Kane Webb, USA Rice
LAKE CHARLES -- Over the past week, Congressmen Clay Higgins and Ralph Abraham who both represent the Louisiana rice producing region, took the opportunity to see firsthand the results of recent rice sales to Iraq.
"Congressmen Abraham, Higgins, and several of their colleagues made supporting the sale of U.S. rice to Iraq a priority, and what better way to say 'thank you' than to come and see the results for yourself," said Nick Bernhard, CEO of Farmers Rice Milling Company.
During separate visits to the Port of Lake Charles, Port Director Bill Rase thanked both Congressmen for their commitment in making this sale a reality.
"These shipments mean a lot to the Port of Lake Charles," said Rase. "These four cargos equate to a value of $17 million per cargo, and employ more than 90 longshoremen, working a combined 78,000 man-hours, to load these four vessels."
Todd Henderson, director of port operations, said, "This is the kind of cargo going through the port that we love to see. It means jobs and benefits, and that's good for the economy all around."
Bernhard and Phillip Bertrand, also with Farmers Rice Milling Company, Robert Bond, COO of the Powell Group, and rice farmer and NELA Rice Growers Association President Scott Franklin met Abraham and staffers from both offices at the Farmers Rice Mill facility, where a portion of the rice sold on the first vessel bound for Iraq is being packaged. The legislators were briefed on the many moving parts involved in getting this rice to the vessel and the several local companies that played a role in the process.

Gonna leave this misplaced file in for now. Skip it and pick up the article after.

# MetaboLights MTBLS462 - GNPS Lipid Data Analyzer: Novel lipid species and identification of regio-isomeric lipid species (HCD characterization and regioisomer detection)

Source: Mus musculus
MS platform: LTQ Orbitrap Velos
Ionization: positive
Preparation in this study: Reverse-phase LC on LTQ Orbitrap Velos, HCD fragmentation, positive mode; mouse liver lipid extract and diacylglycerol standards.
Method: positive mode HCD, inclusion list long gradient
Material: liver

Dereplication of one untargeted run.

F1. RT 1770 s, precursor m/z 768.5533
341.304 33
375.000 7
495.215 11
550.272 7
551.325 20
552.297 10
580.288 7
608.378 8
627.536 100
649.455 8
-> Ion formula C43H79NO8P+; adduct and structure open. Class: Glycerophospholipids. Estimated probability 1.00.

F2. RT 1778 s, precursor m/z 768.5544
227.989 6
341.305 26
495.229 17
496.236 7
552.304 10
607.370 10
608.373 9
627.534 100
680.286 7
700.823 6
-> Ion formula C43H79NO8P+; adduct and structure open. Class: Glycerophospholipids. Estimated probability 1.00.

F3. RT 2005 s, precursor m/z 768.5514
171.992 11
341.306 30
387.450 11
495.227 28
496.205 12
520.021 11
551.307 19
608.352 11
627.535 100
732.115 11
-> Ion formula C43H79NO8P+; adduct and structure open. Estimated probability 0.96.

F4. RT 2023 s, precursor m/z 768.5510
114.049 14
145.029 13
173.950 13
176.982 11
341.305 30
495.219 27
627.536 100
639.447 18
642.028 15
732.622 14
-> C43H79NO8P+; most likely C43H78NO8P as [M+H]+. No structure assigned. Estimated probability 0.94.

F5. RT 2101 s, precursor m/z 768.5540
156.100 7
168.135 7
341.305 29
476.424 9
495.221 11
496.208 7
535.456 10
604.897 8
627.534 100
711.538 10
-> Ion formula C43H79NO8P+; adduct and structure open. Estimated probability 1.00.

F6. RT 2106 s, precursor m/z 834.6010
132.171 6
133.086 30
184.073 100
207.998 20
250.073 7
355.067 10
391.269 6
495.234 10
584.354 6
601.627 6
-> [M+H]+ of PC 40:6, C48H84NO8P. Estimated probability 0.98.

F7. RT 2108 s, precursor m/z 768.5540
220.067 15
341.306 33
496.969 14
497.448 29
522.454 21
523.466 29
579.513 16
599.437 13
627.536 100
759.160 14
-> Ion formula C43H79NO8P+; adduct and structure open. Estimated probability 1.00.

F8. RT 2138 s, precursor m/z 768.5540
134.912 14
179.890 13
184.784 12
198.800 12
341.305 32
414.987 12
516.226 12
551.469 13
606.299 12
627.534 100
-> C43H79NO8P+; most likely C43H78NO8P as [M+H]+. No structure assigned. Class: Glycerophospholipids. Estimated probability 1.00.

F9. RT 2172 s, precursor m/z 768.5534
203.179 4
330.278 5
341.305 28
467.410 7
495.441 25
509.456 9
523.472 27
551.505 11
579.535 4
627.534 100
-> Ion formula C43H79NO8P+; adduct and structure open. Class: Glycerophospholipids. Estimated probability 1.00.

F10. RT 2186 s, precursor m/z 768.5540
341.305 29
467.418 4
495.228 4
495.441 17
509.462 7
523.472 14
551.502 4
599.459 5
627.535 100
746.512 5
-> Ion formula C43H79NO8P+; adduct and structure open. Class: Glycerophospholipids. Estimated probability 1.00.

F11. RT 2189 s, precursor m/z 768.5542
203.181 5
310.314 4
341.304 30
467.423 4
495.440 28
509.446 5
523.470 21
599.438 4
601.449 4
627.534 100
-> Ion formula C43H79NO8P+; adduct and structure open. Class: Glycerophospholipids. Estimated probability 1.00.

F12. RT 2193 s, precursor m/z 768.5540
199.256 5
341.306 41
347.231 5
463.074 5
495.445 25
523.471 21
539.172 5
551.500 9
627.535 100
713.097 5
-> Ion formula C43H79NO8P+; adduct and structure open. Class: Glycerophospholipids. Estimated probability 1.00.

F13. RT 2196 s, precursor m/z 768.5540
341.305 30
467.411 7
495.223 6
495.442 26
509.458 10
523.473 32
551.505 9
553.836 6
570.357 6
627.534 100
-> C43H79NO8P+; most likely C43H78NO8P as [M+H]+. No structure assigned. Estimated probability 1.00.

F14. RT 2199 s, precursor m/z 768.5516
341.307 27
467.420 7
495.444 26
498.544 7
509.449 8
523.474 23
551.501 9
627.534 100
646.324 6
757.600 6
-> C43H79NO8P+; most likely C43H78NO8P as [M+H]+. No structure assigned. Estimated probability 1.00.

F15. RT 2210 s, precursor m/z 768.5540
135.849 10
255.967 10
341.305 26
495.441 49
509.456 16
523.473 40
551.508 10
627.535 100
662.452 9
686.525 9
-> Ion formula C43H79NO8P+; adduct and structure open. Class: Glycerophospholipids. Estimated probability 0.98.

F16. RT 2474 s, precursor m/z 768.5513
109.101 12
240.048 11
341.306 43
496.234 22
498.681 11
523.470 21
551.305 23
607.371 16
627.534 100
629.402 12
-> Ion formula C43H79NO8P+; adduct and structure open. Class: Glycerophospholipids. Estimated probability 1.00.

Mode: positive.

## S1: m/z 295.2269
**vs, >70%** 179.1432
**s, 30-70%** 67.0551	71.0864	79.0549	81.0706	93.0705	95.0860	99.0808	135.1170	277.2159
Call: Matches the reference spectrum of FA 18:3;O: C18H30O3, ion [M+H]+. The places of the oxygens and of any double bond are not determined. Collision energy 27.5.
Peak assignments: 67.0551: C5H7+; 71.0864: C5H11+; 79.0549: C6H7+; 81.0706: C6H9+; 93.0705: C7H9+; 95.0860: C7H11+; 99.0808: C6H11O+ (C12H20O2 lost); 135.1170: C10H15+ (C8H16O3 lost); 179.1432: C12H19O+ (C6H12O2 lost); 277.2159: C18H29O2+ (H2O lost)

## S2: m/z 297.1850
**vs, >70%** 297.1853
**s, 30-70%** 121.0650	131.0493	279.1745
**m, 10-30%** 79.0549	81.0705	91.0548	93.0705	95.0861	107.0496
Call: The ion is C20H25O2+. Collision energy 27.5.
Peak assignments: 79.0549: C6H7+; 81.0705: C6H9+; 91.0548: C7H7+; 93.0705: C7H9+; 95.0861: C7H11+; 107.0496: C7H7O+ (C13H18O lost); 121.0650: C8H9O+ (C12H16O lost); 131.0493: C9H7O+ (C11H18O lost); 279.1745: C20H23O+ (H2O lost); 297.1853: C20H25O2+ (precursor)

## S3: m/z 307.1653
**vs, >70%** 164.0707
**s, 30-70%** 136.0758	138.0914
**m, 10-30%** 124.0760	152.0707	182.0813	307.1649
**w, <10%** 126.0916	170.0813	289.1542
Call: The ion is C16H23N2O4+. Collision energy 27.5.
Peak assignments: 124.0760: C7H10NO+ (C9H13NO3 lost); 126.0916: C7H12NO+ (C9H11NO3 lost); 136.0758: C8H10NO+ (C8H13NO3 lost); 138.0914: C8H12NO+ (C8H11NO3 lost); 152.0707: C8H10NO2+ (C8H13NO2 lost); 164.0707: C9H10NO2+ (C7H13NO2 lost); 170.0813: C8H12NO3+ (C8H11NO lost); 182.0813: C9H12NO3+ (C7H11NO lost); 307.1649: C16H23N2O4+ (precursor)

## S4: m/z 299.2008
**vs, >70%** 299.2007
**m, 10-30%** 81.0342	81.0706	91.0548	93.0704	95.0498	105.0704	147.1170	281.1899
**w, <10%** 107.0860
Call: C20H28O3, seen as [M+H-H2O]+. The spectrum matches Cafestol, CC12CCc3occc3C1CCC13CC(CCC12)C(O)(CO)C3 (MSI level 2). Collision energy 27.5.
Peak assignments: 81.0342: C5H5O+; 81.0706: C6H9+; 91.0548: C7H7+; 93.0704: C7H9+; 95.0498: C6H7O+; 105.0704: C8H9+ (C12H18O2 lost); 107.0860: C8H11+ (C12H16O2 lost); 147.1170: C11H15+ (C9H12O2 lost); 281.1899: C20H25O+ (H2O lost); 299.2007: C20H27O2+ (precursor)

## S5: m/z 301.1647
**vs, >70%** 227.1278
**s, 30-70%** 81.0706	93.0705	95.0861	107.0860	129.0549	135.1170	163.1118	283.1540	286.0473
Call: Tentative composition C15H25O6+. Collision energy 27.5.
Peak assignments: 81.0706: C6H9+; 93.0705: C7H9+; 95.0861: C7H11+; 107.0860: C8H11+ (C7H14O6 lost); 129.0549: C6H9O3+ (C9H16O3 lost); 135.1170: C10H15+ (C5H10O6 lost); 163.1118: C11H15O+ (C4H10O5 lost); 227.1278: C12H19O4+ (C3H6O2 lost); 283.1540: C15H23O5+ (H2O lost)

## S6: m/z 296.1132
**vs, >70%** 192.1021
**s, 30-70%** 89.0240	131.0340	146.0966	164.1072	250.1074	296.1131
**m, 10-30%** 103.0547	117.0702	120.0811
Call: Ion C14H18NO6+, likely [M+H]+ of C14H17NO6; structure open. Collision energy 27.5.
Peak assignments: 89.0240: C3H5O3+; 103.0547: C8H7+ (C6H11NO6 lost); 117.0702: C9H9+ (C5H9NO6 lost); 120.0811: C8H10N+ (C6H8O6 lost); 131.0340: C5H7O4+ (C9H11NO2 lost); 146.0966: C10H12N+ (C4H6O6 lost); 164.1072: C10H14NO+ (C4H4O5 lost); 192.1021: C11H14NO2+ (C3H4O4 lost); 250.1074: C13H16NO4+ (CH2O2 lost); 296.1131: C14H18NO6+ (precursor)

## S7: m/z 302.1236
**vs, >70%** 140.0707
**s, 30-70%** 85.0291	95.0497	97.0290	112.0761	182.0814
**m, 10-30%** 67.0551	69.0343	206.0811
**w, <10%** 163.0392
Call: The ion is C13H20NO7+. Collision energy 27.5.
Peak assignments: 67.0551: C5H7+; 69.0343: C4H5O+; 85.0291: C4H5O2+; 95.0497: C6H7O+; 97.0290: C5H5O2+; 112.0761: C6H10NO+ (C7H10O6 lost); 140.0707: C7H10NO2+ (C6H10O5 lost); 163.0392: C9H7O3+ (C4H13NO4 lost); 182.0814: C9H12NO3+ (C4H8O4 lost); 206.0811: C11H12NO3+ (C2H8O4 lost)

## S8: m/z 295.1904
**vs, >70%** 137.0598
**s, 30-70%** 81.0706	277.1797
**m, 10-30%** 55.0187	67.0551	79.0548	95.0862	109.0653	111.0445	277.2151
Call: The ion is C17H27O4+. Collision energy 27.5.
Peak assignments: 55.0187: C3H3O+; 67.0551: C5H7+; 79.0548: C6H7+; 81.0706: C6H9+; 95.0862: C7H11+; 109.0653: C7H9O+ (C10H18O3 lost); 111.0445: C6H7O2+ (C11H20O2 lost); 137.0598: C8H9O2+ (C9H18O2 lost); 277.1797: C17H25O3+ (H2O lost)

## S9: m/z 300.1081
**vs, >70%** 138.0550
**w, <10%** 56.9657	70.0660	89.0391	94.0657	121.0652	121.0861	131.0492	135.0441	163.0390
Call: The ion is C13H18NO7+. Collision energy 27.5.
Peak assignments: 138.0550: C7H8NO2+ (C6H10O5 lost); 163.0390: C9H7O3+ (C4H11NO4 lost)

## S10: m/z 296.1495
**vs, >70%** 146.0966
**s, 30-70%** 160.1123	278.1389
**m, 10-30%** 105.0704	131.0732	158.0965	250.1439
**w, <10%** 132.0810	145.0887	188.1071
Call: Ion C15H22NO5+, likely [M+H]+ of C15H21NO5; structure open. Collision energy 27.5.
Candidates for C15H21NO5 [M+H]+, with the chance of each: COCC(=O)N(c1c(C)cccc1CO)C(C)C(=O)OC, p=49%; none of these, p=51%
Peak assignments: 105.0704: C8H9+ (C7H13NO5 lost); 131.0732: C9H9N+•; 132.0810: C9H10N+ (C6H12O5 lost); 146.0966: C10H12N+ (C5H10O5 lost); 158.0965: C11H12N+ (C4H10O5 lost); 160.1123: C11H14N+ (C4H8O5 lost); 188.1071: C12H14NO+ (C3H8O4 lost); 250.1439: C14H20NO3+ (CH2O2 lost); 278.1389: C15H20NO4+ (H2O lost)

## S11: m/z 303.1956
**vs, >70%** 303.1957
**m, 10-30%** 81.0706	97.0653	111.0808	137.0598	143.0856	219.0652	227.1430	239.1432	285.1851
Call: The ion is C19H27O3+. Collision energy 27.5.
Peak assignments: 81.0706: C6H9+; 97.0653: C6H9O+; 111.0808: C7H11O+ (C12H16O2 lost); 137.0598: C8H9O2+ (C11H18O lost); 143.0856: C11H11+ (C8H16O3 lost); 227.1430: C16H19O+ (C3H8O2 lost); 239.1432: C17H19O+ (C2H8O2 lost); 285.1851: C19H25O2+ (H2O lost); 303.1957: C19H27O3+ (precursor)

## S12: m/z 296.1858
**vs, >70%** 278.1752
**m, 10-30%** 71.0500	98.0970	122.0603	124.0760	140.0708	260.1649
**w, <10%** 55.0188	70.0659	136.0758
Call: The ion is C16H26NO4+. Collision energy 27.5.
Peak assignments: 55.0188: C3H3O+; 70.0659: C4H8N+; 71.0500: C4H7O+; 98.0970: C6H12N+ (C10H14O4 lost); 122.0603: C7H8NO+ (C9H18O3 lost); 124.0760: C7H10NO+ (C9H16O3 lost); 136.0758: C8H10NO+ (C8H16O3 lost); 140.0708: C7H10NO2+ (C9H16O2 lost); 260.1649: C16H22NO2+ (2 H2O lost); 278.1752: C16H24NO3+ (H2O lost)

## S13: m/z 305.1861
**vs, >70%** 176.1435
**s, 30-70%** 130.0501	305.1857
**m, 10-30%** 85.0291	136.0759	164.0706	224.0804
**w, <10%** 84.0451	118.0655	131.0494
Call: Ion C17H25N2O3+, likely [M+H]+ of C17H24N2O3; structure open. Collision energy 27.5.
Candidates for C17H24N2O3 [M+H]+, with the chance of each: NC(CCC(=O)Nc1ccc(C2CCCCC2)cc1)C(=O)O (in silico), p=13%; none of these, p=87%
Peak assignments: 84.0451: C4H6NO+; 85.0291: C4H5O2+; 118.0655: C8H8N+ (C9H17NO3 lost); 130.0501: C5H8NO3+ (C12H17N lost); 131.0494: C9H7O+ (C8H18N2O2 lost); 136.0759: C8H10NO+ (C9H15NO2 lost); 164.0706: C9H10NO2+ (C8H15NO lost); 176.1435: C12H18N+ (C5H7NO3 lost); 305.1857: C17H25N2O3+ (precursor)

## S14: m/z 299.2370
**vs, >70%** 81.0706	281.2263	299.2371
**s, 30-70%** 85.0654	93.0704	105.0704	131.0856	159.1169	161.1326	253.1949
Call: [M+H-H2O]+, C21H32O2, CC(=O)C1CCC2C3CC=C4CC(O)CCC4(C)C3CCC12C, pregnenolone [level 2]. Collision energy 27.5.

The enormity of the economic impact was obvious when Abraham and Higgins each entered the multiple warehouses, stocked with pallets of rice from one end to the other, and were told this was only enough rice to fill the first vessel.
Abraham, surrounded by stacks of rice poised for loading, said, "This is what makes it all worthwhile. What a great day for rice!"
Upon entering the first warehouse, Higgins said, "What a beautiful sight! You realize just how much of an impact this has on the industry when you see it in person. All this rice came from Farmers Rice Mill, Supreme Rice Mill, and Beaumont Rice Mill, proving that when we work together, good things will happen."
Bond said, "The economic benefits start locally with the growers and the mills producing and providing a high quality product, then it continues with the purchase of bags to package the rice, hiring trucking to deliver it to the port, and labor to load the vessel. That's money that gets reinvested back into the local economy."